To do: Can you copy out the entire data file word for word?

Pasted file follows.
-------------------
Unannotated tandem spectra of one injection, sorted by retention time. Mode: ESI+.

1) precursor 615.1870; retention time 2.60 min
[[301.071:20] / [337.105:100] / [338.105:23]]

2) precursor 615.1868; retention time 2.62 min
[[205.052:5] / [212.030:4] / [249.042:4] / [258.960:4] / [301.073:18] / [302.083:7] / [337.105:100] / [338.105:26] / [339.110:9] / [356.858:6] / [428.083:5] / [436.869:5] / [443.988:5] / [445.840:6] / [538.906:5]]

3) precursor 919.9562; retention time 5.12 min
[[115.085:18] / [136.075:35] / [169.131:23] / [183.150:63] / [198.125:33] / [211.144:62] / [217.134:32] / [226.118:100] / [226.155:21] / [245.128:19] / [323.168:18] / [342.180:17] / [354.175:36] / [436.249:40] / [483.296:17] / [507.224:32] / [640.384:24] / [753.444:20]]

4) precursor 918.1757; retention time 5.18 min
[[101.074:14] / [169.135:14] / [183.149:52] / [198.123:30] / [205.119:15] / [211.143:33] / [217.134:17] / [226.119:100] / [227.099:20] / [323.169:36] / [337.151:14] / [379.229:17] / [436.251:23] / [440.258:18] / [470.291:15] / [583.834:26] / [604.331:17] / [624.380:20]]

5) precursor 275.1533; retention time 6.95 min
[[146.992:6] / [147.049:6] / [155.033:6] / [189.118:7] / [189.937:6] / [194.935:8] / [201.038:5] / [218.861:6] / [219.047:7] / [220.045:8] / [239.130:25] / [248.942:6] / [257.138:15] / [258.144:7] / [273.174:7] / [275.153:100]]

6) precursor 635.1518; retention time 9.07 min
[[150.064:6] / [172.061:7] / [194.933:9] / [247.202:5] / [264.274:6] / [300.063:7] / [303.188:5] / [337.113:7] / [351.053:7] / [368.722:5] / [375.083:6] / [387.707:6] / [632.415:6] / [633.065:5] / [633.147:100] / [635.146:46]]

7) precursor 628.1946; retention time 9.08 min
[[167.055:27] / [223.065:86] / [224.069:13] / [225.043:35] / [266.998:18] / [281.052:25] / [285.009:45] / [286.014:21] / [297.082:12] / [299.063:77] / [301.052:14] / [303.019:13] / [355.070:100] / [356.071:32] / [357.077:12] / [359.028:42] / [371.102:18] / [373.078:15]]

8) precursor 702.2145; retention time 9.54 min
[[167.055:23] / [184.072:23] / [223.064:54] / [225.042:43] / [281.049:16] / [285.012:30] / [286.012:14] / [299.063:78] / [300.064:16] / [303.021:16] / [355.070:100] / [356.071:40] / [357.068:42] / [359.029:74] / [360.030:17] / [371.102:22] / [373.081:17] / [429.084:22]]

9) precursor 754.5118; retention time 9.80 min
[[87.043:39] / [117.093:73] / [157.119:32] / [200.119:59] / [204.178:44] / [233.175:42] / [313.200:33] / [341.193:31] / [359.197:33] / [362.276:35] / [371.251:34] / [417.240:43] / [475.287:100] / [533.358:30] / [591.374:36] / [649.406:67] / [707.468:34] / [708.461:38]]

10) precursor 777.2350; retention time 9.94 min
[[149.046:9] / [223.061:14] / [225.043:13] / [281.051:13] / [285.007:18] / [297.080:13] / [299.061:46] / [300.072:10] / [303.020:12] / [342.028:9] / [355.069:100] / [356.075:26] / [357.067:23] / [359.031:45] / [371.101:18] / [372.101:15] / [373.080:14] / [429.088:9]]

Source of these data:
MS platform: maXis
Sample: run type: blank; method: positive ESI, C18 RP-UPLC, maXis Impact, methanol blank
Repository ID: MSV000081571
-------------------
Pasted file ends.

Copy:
Unannotated tandem spectra of one injection, sorted by retention time. Mode: ESI+.

1) precursor 615.1870; retention time 2.60 min
[[301.071:20] / [337.105:100] / [338.105:23]]

2) precursor 615.1868; retention time 2.62 min
[[205.052:5] / [212.030:4] / [249.042:4] / [258.960:4] / [301.073:18] / [302.083:7] / [337.105:100] / [338.105:26] / [339.110:9] / [356.858:6] / [428.083:5] / [436.869:5] / [443.988:5] / [445.840:6] / [538.906:5]]

3) precursor 919.9562; retention time 5.12 min
[[115.085:18] / [136.075:35] / [169.131:23] / [183.150:63] / [198.125:33] / [211.144:62] / [217.134:32] / [226.118:100] / [226.155:21] / [245.128:19] / [323.168:18] / [342.180:17] / [354.175:36] / [436.249:40] / [483.296:17] / [507.224:32] / [640.384:24] / [753.444:20]]

4) precursor 918.1757; retention time 5.18 min
[[101.074:14] / [169.135:14] / [183.149:52] / [198.123:30] / [205.119:15] / [211.143:33] / [217.134:17] / [226.119:100] / [227.099:20] / [323.169:36] / [337.151:14] / [379.229:17] / [436.251:23] / [440.258:18] / [470.291:15] / [583.834:26] / [604.331:17] / [624.380:20]]

5) precursor 275.1533; retention time 6.95 min
[[146.992:6] / [147.049:6] / [155.033:6] / [189.118:7] / [189.937:6] / [194.935:8] / [201.038:5] / [218.861:6] / [219.047:7] / [220.045:8] / [239.130:25] / [248.942:6] / [257.138:15] / [258.144:7] / [273.174:7] / [275.153:100]]

6) precursor 635.1518; retention time 9.07 min
[[150.064:6] / [172.061:7] / [194.933:9] / [247.202:5] / [264.274:6] / [300.063:7] / [303.188:5] / [337.113:7] / [351.053:7] / [368.722:5] / [375.083:6] / [387.707:6] / [632.415:6] / [633.065:5] / [633.147:100] / [635.146:46]]

7) precursor 628.1946; retention time 9.08 min
[[167.055:27] / [223.065:86] / [224.069:13] / [225.043:35] / [266.998:18] / [281.052:25] / [285.009:45] / [286.014:21] / [297.082:12] / [299.063:77] / [301.052:14] / [303.019:13] / [355.070:100] / [356.071:32] / [357.077:12] / [359.028:42] / [371.102:18] / [373.078:15]]

8) precursor 702.2145; retention time 9.54 min
[[167.055:23] / [184.072:23] / [223.064:54] / [225.042:43] / [281.049:16] / [285.012:30] / [286.012:14] / [299.063:78] / [300.064:16] / [303.021:16] / [355.070:100] / [356.071:40] / [357.068:42] / [359.029:74] / [360.030:17] / [371.102:22] / [373.081:17] / [429.084:22]]

9) precursor 754.5118; retention time 9.80 min
[[87.043:39] / [117.093:73] / [157.119:32] / [200.119:59] / [204.178:44] / [233.175:42] / [313.200:33] / [341.193:31] / [359.197:33] / [362.276:35] / [371.251:34] / [417.240:43] / [475.287:100] / [533.358:30] / [591.374:36] / [649.406:67] / [707.468:34] / [708.461:38]]

10) precursor 777.2350; retention time 9.94 min
[[149.046:9] / [223.061:14] / [225.043:13] / [281.051:13] / [285.007:18] / [297.080:13] / [299.061:46] / [300.072:10] / [303.020:12] / [342.028:9] / [355.069:100] / [356.075:26] / [357.067:23] / [359.031:45] / [371.101:18] / [372.101:15] / [373.080:14] / [429.088:9]]

Source of these data:
MS platform: maXis
Sample: run type: blank; method: positive ESI, C18 RP-UPLC, maXis Impact, methanol blank
Repository ID: MSV000081571